UNCF partners with minority groups to administer Gates Millennium Scholars program
Talented minorities who can contribute to society but can't afford college are encouraged to apply
Gates Millennium Scholars (GMS) get funding for college, and leadership development advice to help them succeed. Scholars can go beyond an undergraduate degree with graduate studies in computer science, education, engineering, library science, mathematics and public health or science. A thousand minority students each year receive the award.
"We identify talented people who can contribute to society but may not be able to attend college for financial reasons," says Dr Carray Banks, Jr, who is a "reader" and ambassador for the program, as well as head of the department of technology at Norfolk State University (Norfolk, VA).
The GMS program is funded by the Bill and Melinda Gates Foundation. Its goal is to open the door to higher education for African American, American Indian/Alaska Native, Asian Pacific Islander American and Hispanic American students who have distinguished themselves in community service and leadership as well as academically. The program is administered by the United Negro College Fund (UNCF) in partnership with the American Indian Graduate Center Scholars, the Hispanic Scholarship Fund and the Asian and Pacific Islander American Scholarship Fund.
The UNCF also offers its own scholarship programs, supporting over 60,000 students in 900 colleges nationwide. GMS is one of more than 400 programs it administers, including internship and fellowship, mentoring, summer enrichment, and curriculum and faculty development programs.
GMS participants are leaders and volunteers
Scholars in the program have significant volunteer or aid work experiences, both as leaders and as participants. Of more than 16,000 scholarship recipients since the program began in 1999, more than 90 percent have completed degrees within six years.
Students must have both an academic nominator, someone familiar with their school records, and a community service recommender, someone who's familiar with their activities in the community. GED students are eligible.
As part of their applications, students submit eight essays, which are evaluated by the GMS committee. To be fair to all applicants, the committee divides into ethnic groups and reads the essays from applicants who share their ethnicity. That allows them to take cultural differences into account.
"Applicants' essays are assessed by their cultural peers," says Banks. "Each culture is different. Some brag, some don't. For some it's an honor to be the lead caretaker in your home."
TeAirra Brown is a GMS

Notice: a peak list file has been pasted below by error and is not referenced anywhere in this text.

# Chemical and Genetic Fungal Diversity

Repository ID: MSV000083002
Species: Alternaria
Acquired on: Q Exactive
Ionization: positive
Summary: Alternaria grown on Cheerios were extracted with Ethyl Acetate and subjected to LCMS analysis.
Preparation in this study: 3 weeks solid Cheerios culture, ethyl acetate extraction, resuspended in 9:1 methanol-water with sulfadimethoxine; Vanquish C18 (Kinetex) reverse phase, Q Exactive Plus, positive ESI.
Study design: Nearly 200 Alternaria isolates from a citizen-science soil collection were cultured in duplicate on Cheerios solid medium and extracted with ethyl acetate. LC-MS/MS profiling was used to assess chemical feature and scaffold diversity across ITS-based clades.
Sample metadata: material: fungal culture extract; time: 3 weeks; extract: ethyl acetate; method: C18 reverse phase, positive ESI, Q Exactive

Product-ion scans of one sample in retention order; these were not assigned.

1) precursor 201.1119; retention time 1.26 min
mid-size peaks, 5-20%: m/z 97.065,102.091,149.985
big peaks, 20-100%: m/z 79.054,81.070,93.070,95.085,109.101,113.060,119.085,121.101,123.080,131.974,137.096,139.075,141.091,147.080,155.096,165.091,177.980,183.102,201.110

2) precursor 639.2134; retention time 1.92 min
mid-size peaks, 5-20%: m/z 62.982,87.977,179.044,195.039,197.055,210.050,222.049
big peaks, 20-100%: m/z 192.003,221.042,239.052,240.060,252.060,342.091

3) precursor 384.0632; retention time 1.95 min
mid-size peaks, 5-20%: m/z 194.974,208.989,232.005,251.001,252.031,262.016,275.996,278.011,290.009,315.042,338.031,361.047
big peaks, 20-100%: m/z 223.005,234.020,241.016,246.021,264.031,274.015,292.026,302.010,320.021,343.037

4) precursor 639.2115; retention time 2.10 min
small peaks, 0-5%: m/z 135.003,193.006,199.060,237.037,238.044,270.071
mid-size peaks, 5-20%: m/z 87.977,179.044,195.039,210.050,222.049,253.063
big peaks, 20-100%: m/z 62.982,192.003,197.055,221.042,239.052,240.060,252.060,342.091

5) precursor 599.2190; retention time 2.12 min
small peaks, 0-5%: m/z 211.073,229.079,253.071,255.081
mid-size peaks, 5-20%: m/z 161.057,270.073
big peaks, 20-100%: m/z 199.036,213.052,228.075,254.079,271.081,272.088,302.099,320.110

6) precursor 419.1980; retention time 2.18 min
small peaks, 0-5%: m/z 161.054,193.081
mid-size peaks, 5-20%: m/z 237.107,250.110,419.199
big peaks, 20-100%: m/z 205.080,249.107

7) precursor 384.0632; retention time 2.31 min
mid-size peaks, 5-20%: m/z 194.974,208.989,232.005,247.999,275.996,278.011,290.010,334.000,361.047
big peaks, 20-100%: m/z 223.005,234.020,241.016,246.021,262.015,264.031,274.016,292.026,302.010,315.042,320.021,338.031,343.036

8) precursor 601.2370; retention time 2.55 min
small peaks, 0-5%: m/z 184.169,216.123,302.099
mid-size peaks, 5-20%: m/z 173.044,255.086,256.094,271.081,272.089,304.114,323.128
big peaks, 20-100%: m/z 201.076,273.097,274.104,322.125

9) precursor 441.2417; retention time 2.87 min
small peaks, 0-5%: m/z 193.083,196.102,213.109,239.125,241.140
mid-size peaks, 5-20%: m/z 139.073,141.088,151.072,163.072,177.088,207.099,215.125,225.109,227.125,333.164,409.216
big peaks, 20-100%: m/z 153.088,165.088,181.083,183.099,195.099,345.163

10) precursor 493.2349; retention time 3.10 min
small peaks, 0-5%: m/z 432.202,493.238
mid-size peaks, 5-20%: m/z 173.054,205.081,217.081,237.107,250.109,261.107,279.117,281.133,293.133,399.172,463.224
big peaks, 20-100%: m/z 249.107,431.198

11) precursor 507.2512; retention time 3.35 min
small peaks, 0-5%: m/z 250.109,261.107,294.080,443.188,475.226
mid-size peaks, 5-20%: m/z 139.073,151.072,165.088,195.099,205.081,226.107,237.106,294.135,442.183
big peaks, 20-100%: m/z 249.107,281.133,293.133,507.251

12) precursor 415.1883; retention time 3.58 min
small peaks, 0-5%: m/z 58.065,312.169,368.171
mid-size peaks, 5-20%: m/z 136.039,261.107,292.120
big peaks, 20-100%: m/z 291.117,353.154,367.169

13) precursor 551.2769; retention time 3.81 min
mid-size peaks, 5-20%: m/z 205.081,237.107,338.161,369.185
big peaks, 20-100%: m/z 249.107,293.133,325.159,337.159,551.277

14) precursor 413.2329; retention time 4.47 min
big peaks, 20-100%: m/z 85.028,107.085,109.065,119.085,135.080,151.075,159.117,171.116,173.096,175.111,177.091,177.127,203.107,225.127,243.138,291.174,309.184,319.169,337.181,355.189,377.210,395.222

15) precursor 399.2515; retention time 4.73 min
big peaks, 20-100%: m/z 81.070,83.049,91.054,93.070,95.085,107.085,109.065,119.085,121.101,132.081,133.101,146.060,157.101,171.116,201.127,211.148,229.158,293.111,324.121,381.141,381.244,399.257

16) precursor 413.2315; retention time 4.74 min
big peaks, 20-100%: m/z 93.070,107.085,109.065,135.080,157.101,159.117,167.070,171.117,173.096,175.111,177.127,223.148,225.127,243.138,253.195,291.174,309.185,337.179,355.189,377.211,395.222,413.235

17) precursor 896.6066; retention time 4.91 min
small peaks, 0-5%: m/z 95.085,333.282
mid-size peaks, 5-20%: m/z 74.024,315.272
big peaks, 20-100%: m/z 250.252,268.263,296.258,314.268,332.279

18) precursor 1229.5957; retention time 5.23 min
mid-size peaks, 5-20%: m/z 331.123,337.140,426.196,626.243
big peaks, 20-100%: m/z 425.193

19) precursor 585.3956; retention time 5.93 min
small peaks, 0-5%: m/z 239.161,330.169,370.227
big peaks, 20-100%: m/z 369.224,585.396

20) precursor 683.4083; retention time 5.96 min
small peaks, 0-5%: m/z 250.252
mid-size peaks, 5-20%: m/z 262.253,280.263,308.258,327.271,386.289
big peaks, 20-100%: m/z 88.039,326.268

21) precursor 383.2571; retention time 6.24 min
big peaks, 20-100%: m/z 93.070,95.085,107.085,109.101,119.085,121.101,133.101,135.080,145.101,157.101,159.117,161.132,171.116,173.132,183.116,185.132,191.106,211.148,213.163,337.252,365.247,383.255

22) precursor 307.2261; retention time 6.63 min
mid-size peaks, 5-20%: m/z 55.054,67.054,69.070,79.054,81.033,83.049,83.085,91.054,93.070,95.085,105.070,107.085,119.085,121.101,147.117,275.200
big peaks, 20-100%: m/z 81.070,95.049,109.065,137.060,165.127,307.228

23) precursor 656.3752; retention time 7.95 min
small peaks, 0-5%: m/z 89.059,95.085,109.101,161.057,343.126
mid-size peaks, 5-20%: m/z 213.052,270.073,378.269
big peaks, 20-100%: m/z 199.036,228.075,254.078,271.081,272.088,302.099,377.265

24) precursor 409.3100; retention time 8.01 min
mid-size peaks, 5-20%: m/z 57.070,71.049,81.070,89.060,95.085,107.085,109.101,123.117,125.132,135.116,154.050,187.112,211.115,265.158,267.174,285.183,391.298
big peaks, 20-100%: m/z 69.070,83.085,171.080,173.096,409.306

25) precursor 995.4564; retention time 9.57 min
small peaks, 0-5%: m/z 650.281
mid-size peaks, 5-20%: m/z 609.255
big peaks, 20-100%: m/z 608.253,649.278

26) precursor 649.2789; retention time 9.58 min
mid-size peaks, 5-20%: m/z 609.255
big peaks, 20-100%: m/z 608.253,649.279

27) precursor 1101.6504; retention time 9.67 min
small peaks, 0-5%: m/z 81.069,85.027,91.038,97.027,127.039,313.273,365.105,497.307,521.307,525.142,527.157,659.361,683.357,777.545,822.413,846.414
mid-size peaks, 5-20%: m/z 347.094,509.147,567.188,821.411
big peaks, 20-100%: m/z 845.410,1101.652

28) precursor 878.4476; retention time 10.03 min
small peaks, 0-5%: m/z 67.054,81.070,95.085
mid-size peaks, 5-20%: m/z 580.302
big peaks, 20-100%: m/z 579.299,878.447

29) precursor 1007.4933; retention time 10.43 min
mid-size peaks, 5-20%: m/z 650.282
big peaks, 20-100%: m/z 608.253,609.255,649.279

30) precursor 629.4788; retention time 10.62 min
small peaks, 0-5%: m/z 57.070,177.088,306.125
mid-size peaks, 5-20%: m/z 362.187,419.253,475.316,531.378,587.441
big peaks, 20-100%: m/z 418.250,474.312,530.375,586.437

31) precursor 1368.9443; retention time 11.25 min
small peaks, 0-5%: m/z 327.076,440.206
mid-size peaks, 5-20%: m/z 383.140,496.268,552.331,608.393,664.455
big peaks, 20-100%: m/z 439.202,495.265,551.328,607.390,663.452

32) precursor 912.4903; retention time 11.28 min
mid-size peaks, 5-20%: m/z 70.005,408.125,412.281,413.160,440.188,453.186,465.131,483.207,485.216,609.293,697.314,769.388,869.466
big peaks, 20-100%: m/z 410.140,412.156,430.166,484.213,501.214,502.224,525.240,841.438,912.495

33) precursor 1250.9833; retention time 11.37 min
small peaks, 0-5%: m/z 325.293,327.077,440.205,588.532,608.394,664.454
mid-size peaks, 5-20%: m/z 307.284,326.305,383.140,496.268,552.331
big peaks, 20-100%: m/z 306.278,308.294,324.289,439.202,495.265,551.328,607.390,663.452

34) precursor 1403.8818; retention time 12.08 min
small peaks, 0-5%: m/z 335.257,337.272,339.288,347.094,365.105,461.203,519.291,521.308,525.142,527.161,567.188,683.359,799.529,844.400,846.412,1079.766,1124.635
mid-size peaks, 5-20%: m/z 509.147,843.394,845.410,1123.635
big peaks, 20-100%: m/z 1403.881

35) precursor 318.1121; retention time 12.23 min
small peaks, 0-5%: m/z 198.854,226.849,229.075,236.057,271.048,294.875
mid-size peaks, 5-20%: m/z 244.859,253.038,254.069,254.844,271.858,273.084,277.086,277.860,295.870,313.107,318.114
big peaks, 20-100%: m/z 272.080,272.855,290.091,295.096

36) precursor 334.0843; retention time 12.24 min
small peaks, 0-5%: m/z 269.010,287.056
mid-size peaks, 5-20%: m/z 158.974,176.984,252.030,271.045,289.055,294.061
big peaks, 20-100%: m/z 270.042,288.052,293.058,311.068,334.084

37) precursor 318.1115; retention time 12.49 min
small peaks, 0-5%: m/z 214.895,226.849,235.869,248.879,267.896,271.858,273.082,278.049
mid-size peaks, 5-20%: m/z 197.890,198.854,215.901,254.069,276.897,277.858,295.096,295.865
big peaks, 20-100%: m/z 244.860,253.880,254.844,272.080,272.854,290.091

Those eight essays initially intimidated TeAirra Brown, who became a Gates Scholar in 2009. She'd planned to write two application essays and re-use them for various college and scholarship applications. Essay subjects include what the applicant is most passionate about, a difficult challenge and how they overcame it, and their experiences as leaders in the community.
Brown's mother, a parking supervisor at Norfolk State, learned about the program from Banks. She insisted that her reluctant daughter complete those eight essays and apply. Banks was impressed as soon as he read her essays.
Brown had been accepted at Virginia Polytechnic Institute and State University (Blacksburg, VA) but she decided to attend Norfolk State where she felt like part of the family. She's majoring in computer science and computer engineering with a minor in math.
"I'm still in contact with people I met at the Gates Scholars conference my freshman year," says Brown, who's now a senior. "It's a great way to network with other Gates Scholars."
She's also in touch with her mentor, a computer science major at Tuskegee University (Tuskegee, AL). As a sophomore, she became a mentor to a CS major at Purdue University (West Lafayette, IN).
Gates scholars get hands-on experience
Brown worked at Elizabeth City State University (Elizabeth City, NC) in 2010, collecting water samples to provide baseline data in response to the Deepwater Horizon oil spill. In 2012, she was an intern with the College of Computing at Georgia Institute of Technology (Atlanta, GA). The internship provides housing as well as cash to pay for expenses. Interns visited Lockheed Martin (Bethesda, MD) and Cisco (San Jose, CA) and were invited to GRE prep courses.
Teamed with her advisor and a PhD candidate, Brown worked on building applications for social networking. She developed an app for a transcendent social network for Georgia Tech students that allows them to connect face-to-face based on GPS location.
Banks seeks new applicants
As an ambassador for the program, Banks' mission is to spread the word about it, identify the top students and support them in applying.
"Educators typically know the students who should apply," he says.
There's no dollar amount attached to the scholarship, and it can last more than four years. By providing "last dollar funding," it bridges the gap between the student's financial aid package and what the student and his/her family can afford. Thus far, the Gates Foundation has endowed Gates Millennium Scholars with more than $1.6 billion. It's the largest single gift ever given to a scholarship organization.
Brown will continue pursuing her dream
After graduation in 2013, Brown plans to enter a PhD program at either Georgia Tech or Massachusetts Institute of Technology (Cambridge, MA). After she gets her degree, she hopes to work in government research and then teach at the college level. Some day, she'd like to start her own nonprofit organization to inspire low-income middle school girls to aspire to professional goals.
"You can be successful even if you come from a low-income area," she says. "The future belongs to those who believe in the beauty of their dreams. Dream big and believe that you can do anything."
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